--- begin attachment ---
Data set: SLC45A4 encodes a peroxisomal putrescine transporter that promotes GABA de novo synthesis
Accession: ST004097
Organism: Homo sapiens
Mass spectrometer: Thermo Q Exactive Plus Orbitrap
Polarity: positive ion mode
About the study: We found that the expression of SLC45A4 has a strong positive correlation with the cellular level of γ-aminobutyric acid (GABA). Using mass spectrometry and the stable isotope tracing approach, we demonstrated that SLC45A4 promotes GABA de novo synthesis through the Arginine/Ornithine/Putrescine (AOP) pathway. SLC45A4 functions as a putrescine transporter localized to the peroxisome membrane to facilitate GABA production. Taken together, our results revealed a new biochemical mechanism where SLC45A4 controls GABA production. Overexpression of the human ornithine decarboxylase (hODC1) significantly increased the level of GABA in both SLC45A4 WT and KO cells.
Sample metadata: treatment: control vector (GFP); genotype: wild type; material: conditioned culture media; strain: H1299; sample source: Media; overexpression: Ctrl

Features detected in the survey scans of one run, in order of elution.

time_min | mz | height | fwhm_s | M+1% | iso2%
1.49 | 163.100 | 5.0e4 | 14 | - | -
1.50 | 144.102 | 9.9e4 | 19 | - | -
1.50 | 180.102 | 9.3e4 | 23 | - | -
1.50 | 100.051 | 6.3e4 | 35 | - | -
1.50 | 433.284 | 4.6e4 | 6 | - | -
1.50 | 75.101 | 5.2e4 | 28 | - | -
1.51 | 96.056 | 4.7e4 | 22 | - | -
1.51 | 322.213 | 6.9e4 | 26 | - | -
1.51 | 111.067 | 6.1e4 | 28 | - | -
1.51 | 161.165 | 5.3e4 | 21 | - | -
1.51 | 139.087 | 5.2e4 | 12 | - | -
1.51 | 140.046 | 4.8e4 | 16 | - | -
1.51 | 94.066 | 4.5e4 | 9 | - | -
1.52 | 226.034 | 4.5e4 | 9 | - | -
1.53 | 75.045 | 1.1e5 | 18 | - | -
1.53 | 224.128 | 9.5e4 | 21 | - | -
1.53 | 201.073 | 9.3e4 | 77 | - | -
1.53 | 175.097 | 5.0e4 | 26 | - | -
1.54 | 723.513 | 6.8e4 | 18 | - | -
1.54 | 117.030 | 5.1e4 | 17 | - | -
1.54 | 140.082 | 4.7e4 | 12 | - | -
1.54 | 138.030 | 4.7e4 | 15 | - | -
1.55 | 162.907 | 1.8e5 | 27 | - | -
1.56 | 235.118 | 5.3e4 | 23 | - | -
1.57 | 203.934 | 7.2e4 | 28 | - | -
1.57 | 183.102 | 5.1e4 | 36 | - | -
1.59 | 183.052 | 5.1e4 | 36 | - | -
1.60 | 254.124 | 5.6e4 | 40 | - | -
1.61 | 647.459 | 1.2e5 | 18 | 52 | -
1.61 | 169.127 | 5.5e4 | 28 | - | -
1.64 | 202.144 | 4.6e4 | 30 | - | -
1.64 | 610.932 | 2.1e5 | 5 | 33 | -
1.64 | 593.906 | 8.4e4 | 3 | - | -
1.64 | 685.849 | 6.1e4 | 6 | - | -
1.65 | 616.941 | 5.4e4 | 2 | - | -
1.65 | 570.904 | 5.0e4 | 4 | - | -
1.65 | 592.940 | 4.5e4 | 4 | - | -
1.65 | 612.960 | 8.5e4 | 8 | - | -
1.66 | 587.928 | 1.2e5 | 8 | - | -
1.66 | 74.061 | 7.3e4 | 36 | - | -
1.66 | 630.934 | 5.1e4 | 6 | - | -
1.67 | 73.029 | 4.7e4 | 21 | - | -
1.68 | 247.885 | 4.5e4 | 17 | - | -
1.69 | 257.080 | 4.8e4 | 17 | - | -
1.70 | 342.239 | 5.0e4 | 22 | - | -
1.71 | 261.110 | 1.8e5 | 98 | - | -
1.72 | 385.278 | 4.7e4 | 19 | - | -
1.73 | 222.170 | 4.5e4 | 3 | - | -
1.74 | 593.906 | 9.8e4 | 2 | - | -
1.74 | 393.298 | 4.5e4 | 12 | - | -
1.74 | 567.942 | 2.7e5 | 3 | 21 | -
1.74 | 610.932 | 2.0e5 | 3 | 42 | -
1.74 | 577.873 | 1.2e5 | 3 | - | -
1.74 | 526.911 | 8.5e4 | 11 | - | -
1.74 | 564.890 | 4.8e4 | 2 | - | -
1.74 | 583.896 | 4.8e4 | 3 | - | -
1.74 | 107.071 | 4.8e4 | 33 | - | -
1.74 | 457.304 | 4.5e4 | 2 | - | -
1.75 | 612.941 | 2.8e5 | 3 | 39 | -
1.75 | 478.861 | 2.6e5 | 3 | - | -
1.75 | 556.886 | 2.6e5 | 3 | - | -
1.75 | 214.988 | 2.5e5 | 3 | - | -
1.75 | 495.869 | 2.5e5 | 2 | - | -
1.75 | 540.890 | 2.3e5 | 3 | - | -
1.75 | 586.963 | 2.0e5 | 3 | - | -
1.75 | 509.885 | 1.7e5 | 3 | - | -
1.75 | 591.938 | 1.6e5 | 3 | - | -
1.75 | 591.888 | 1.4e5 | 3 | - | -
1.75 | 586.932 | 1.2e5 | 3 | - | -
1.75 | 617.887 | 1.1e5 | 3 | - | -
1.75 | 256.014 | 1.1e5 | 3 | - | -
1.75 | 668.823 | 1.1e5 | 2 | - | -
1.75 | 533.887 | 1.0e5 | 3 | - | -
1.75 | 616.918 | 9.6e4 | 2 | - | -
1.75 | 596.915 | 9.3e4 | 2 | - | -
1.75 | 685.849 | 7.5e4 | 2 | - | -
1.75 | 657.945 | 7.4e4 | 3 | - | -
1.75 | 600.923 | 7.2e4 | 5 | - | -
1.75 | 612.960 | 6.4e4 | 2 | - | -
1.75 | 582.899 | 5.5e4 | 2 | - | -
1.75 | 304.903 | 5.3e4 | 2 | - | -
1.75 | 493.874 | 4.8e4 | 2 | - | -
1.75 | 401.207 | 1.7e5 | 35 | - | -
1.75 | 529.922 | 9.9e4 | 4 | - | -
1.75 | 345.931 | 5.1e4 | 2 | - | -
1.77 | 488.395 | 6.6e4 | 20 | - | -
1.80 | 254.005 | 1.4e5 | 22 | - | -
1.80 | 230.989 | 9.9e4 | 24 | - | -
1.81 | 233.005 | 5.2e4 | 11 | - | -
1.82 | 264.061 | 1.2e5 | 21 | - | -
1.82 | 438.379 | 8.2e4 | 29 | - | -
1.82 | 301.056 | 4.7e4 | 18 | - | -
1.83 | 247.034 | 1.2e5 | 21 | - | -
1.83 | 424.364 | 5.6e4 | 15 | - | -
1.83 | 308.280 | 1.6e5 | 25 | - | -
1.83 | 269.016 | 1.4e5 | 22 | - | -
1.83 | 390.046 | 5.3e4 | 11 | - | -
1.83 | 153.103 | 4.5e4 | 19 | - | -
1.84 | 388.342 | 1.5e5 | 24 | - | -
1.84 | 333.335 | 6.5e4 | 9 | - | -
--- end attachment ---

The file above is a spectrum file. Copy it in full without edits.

Data set: SLC45A4 encodes a peroxisomal putrescine transporter that promotes GABA de novo synthesis
Accession: ST004097
Organism: Homo sapiens
Mass spectrometer: Thermo Q Exactive Plus Orbitrap
Polarity: positive ion mode
About the study: We found that the expression of SLC45A4 has a strong positive correlation with the cellular level of γ-aminobutyric acid (GABA). Using mass spectrometry and the stable isotope tracing approach, we demonstrated that SLC45A4 promotes GABA de novo synthesis through the Arginine/Ornithine/Putrescine (AOP) pathway. SLC45A4 functions as a putrescine transporter localized to the peroxisome membrane to facilitate GABA production. Taken together, our results revealed a new biochemical mechanism where SLC45A4 controls GABA production. Overexpression of the human ornithine decarboxylase (hODC1) significantly increased the level of GABA in both SLC45A4 WT and KO cells.
Sample metadata: treatment: control vector (GFP); genotype: wild type; material: conditioned culture media; strain: H1299; sample source: Media; overexpression: Ctrl

Features detected in the survey scans of one run, in order of elution.

time_min | mz | height | fwhm_s | M+1% | iso2%
1.49 | 163.100 | 5.0e4 | 14 | - | -
1.50 | 144.102 | 9.9e4 | 19 | - | -
1.50 | 180.102 | 9.3e4 | 23 | - | -
1.50 | 100.051 | 6.3e4 | 35 | - | -
1.50 | 433.284 | 4.6e4 | 6 | - | -
1.50 | 75.101 | 5.2e4 | 28 | - | -
1.51 | 96.056 | 4.7e4 | 22 | - | -
1.51 | 322.213 | 6.9e4 | 26 | - | -
1.51 | 111.067 | 6.1e4 | 28 | - | -
1.51 | 161.165 | 5.3e4 | 21 | - | -
1.51 | 139.087 | 5.2e4 | 12 | - | -
1.51 | 140.046 | 4.8e4 | 16 | - | -
1.51 | 94.066 | 4.5e4 | 9 | - | -
1.52 | 226.034 | 4.5e4 | 9 | - | -
1.53 | 75.045 | 1.1e5 | 18 | - | -
1.53 | 224.128 | 9.5e4 | 21 | - | -
1.53 | 201.073 | 9.3e4 | 77 | - | -
1.53 | 175.097 | 5.0e4 | 26 | - | -
1.54 | 723.513 | 6.8e4 | 18 | - | -
1.54 | 117.030 | 5.1e4 | 17 | - | -
1.54 | 140.082 | 4.7e4 | 12 | - | -
1.54 | 138.030 | 4.7e4 | 15 | - | -
1.55 | 162.907 | 1.8e5 | 27 | - | -
1.56 | 235.118 | 5.3e4 | 23 | - | -
1.57 | 203.934 | 7.2e4 | 28 | - | -
1.57 | 183.102 | 5.1e4 | 36 | - | -
1.59 | 183.052 | 5.1e4 | 36 | - | -
1.60 | 254.124 | 5.6e4 | 40 | - | -
1.61 | 647.459 | 1.2e5 | 18 | 52 | -
1.61 | 169.127 | 5.5e4 | 28 | - | -
1.64 | 202.144 | 4.6e4 | 30 | - | -
1.64 | 610.932 | 2.1e5 | 5 | 33 | -
1.64 | 593.906 | 8.4e4 | 3 | - | -
1.64 | 685.849 | 6.1e4 | 6 | - | -
1.65 | 616.941 | 5.4e4 | 2 | - | -
1.65 | 570.904 | 5.0e4 | 4 | - | -
1.65 | 592.940 | 4.5e4 | 4 | - | -
1.65 | 612.960 | 8.5e4 | 8 | - | -
1.66 | 587.928 | 1.2e5 | 8 | - | -
1.66 | 74.061 | 7.3e4 | 36 | - | -
1.66 | 630.934 | 5.1e4 | 6 | - | -
1.67 | 73.029 | 4.7e4 | 21 | - | -
1.68 | 247.885 | 4.5e4 | 17 | - | -
1.69 | 257.080 | 4.8e4 | 17 | - | -
1.70 | 342.239 | 5.0e4 | 22 | - | -
1.71 | 261.110 | 1.8e5 | 98 | - | -
1.72 | 385.278 | 4.7e4 | 19 | - | -
1.73 | 222.170 | 4.5e4 | 3 | - | -
1.74 | 593.906 | 9.8e4 | 2 | - | -
1.74 | 393.298 | 4.5e4 | 12 | - | -
1.74 | 567.942 | 2.7e5 | 3 | 21 | -
1.74 | 610.932 | 2.0e5 | 3 | 42 | -
1.74 | 577.873 | 1.2e5 | 3 | - | -
1.74 | 526.911 | 8.5e4 | 11 | - | -
1.74 | 564.890 | 4.8e4 | 2 | - | -
1.74 | 583.896 | 4.8e4 | 3 | - | -
1.74 | 107.071 | 4.8e4 | 33 | - | -
1.74 | 457.304 | 4.5e4 | 2 | - | -
1.75 | 612.941 | 2.8e5 | 3 | 39 | -
1.75 | 478.861 | 2.6e5 | 3 | - | -
1.75 | 556.886 | 2.6e5 | 3 | - | -
1.75 | 214.988 | 2.5e5 | 3 | - | -
1.75 | 495.869 | 2.5e5 | 2 | - | -
1.75 | 540.890 | 2.3e5 | 3 | - | -
1.75 | 586.963 | 2.0e5 | 3 | - | -
1.75 | 509.885 | 1.7e5 | 3 | - | -
1.75 | 591.938 | 1.6e5 | 3 | - | -
1.75 | 591.888 | 1.4e5 | 3 | - | -
1.75 | 586.932 | 1.2e5 | 3 | - | -
1.75 | 617.887 | 1.1e5 | 3 | - | -
1.75 | 256.014 | 1.1e5 | 3 | - | -
1.75 | 668.823 | 1.1e5 | 2 | - | -
1.75 | 533.887 | 1.0e5 | 3 | - | -
1.75 | 616.918 | 9.6e4 | 2 | - | -
1.75 | 596.915 | 9.3e4 | 2 | - | -
1.75 | 685.849 | 7.5e4 | 2 | - | -
1.75 | 657.945 | 7.4e4 | 3 | - | -
1.75 | 600.923 | 7.2e4 | 5 | - | -
1.75 | 612.960 | 6.4e4 | 2 | - | -
1.75 | 582.899 | 5.5e4 | 2 | - | -
1.75 | 304.903 | 5.3e4 | 2 | - | -
1.75 | 493.874 | 4.8e4 | 2 | - | -
1.75 | 401.207 | 1.7e5 | 35 | - | -
1.75 | 529.922 | 9.9e4 | 4 | - | -
1.75 | 345.931 | 5.1e4 | 2 | - | -
1.77 | 488.395 | 6.6e4 | 20 | - | -
1.80 | 254.005 | 1.4e5 | 22 | - | -
1.80 | 230.989 | 9.9e4 | 24 | - | -
1.81 | 233.005 | 5.2e4 | 11 | - | -
1.82 | 264.061 | 1.2e5 | 21 | - | -
1.82 | 438.379 | 8.2e4 | 29 | - | -
1.82 | 301.056 | 4.7e4 | 18 | - | -
1.83 | 247.034 | 1.2e5 | 21 | - | -
1.83 | 424.364 | 5.6e4 | 15 | - | -
1.83 | 308.280 | 1.6e5 | 25 | - | -
1.83 | 269.016 | 1.4e5 | 22 | - | -
1.83 | 390.046 | 5.3e4 | 11 | - | -
1.83 | 153.103 | 4.5e4 | 19 | - | -
1.84 | 388.342 | 1.5e5 | 24 | - | -
1.84 | 333.335 | 6.5e4 | 9 | - | -